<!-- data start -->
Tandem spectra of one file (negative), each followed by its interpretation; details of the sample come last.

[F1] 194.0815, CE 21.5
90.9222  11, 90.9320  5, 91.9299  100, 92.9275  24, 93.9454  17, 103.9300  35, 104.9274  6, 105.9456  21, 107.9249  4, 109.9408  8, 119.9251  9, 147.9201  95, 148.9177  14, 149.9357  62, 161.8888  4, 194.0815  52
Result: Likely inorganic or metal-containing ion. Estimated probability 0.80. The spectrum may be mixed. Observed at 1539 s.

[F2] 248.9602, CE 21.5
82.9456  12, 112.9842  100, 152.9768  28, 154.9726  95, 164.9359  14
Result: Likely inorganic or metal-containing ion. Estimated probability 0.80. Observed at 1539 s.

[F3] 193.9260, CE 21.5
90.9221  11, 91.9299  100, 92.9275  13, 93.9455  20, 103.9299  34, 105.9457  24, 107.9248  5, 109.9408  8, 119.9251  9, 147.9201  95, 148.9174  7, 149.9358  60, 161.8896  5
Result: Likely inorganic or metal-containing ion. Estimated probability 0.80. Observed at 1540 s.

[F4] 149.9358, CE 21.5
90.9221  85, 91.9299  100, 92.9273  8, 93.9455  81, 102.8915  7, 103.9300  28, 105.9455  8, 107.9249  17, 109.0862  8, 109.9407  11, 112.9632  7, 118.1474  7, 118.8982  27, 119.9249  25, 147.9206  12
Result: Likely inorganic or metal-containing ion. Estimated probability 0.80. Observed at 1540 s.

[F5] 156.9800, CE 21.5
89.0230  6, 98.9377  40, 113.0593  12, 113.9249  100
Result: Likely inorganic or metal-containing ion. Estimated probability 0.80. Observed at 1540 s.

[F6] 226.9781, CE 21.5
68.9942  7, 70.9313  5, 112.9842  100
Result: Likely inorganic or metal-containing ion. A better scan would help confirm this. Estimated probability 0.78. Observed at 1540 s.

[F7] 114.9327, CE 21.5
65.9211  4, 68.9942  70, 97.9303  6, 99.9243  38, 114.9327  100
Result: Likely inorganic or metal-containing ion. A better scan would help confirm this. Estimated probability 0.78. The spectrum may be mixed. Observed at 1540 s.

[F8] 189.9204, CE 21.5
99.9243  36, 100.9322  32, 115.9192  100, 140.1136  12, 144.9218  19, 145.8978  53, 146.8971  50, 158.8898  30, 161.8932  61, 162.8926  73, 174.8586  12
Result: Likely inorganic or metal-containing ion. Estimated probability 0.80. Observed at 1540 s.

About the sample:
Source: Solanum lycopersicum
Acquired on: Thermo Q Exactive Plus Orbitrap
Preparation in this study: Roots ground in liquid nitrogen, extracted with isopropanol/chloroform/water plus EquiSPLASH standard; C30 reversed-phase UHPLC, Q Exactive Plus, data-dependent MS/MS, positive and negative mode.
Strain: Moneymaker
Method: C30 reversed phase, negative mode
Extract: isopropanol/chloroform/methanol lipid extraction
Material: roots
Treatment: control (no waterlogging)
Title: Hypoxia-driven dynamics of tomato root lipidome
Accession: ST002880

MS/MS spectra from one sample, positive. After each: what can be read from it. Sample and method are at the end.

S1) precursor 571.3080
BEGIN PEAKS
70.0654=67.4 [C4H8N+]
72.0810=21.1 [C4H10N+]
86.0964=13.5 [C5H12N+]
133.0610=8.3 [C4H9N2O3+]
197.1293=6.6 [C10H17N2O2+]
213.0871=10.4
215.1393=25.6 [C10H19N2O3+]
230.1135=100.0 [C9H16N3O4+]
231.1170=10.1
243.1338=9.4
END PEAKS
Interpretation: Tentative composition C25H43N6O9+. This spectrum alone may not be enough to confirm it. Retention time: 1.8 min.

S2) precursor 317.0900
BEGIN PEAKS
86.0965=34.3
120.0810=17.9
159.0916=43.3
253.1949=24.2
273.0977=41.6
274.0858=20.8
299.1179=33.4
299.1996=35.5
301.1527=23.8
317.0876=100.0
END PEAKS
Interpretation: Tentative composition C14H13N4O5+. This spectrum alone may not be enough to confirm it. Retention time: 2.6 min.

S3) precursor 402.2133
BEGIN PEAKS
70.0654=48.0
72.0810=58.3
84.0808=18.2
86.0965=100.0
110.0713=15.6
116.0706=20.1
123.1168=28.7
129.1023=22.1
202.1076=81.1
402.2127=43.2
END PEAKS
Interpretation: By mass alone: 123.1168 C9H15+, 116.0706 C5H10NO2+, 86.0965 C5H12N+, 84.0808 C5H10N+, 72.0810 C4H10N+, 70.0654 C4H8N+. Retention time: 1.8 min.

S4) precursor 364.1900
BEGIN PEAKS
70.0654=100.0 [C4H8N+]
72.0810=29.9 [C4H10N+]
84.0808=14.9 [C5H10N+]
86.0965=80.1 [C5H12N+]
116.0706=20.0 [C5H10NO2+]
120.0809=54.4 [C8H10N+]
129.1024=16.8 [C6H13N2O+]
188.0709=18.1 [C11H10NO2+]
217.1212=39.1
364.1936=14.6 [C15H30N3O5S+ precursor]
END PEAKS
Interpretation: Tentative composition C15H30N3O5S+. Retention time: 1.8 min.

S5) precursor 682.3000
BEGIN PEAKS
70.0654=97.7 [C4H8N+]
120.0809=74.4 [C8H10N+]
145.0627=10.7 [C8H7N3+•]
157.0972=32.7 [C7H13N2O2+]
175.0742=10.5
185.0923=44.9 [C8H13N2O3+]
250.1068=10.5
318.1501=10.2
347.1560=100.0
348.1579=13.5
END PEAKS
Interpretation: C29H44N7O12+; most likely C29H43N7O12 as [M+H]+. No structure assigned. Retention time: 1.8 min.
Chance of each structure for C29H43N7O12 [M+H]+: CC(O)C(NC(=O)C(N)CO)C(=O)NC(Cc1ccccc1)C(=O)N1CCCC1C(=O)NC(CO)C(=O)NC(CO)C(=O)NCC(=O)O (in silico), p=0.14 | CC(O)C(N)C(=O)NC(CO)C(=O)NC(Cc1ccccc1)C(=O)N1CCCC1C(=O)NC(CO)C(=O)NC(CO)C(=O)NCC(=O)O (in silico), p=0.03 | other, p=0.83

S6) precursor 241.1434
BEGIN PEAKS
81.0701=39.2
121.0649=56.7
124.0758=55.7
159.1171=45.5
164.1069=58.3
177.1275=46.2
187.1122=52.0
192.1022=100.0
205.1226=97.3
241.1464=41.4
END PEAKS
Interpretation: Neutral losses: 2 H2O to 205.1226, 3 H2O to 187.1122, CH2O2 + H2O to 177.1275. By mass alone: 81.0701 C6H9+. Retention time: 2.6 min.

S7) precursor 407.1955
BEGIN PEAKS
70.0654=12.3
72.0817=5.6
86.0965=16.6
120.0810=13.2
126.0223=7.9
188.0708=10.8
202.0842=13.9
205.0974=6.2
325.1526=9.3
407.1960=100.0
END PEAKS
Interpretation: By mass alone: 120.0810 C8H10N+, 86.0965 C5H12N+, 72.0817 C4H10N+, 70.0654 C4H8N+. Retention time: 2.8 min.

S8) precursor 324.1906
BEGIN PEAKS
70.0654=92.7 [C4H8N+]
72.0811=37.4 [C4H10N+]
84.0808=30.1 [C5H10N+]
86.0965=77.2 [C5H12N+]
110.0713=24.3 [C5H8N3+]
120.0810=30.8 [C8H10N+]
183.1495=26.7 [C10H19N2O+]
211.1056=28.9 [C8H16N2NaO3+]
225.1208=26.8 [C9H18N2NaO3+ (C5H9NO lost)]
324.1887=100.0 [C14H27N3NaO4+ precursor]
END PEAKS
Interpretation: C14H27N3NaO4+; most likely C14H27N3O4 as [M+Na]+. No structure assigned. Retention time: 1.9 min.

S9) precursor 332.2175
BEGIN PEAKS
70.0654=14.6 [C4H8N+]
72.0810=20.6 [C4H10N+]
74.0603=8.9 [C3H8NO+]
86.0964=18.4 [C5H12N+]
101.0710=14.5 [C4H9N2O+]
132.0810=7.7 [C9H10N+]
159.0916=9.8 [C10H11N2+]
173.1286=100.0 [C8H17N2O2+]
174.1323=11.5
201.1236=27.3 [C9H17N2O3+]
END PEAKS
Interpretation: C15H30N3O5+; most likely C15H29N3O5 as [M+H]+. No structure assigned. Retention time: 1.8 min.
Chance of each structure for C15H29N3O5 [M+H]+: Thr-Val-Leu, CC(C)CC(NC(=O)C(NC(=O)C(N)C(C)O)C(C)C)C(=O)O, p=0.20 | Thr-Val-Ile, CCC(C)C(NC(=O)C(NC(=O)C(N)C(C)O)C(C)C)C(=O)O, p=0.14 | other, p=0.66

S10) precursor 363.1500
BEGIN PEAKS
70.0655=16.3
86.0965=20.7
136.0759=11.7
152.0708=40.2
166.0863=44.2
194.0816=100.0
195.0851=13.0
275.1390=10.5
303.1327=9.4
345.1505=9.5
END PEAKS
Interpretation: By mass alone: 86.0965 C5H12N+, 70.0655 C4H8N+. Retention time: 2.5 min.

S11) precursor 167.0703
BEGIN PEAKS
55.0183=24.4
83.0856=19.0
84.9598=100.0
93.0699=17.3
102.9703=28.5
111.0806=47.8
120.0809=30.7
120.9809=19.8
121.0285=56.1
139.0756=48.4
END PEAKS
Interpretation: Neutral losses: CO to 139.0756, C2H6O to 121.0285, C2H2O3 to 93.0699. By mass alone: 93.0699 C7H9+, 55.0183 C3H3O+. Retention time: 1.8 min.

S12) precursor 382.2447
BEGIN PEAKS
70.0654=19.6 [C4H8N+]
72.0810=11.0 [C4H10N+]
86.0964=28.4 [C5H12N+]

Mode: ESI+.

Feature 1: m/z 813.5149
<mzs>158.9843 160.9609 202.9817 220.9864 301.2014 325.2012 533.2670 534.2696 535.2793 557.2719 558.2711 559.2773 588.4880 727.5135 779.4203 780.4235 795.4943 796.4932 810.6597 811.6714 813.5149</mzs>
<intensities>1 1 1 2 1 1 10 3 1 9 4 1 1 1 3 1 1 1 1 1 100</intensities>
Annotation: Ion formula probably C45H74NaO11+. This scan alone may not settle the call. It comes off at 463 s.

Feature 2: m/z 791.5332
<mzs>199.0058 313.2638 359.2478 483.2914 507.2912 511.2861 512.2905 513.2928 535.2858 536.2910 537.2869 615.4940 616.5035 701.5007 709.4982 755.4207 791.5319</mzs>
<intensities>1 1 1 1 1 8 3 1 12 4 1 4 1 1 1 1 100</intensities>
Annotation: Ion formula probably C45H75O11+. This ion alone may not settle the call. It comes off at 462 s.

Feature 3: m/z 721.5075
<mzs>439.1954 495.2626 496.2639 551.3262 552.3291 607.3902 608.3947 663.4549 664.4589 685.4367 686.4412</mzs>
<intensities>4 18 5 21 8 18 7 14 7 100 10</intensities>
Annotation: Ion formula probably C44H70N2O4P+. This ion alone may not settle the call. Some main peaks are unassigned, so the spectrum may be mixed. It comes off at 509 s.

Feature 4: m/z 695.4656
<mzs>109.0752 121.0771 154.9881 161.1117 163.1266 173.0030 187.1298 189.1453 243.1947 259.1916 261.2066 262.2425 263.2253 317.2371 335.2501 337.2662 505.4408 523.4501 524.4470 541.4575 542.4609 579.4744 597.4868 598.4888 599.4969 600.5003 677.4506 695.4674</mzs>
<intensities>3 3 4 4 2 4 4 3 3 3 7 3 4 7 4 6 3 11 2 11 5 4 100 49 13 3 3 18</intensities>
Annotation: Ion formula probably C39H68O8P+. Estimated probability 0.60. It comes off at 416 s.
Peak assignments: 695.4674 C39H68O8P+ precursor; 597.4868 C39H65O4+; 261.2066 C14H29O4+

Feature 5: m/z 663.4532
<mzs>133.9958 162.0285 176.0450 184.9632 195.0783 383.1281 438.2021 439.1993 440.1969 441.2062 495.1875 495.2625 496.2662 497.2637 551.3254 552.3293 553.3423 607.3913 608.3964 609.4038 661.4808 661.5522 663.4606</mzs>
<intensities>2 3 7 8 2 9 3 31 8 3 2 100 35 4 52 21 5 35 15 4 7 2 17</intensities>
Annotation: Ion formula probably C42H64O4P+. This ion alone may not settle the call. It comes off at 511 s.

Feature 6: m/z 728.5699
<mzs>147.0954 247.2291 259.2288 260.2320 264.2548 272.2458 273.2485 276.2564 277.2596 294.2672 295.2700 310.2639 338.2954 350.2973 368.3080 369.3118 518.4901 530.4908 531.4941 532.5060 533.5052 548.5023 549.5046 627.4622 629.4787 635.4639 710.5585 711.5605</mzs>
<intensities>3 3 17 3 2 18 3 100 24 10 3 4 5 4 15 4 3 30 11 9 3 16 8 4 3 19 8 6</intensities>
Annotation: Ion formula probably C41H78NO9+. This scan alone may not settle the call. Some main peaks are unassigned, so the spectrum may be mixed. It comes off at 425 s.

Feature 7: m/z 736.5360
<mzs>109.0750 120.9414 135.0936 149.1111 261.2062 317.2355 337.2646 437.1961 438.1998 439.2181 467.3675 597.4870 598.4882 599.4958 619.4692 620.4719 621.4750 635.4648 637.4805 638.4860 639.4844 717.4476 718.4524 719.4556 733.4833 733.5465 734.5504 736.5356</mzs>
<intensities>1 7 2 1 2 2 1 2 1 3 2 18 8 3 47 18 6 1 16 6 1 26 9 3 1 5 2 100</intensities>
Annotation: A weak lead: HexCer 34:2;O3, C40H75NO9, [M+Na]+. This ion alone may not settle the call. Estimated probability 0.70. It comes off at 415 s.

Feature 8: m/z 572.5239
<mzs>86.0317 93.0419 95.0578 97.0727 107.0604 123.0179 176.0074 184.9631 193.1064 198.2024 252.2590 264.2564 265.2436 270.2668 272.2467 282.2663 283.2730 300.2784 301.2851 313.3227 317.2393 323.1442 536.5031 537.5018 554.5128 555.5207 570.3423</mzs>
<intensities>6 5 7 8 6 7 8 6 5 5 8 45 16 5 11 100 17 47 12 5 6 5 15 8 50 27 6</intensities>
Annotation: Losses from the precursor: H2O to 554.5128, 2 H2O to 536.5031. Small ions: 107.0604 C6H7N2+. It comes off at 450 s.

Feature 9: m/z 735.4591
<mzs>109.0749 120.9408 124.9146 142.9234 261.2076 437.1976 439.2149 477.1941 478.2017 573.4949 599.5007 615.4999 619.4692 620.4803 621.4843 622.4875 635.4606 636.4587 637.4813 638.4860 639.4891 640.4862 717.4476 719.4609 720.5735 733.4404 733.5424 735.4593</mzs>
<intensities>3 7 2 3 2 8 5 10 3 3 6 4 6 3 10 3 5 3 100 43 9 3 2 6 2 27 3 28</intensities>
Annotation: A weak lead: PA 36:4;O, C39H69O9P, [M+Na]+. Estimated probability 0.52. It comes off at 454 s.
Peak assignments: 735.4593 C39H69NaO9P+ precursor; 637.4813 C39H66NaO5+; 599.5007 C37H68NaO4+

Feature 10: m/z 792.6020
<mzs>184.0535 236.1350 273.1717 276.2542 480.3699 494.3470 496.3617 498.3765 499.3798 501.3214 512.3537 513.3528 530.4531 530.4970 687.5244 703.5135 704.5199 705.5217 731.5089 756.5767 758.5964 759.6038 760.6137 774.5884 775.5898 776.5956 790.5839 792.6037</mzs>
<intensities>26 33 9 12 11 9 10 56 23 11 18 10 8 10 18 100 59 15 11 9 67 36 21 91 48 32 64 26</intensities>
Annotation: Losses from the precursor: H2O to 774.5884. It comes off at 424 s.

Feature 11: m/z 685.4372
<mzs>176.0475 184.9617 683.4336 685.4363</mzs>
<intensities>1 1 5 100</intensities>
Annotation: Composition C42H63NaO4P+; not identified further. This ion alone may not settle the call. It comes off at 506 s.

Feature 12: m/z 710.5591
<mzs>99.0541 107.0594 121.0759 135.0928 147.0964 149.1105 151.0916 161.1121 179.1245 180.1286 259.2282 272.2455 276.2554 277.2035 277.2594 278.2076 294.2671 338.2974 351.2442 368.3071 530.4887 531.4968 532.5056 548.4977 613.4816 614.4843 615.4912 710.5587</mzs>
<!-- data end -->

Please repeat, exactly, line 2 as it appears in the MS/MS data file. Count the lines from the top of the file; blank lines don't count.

[F1] 194.0815, CE 21.5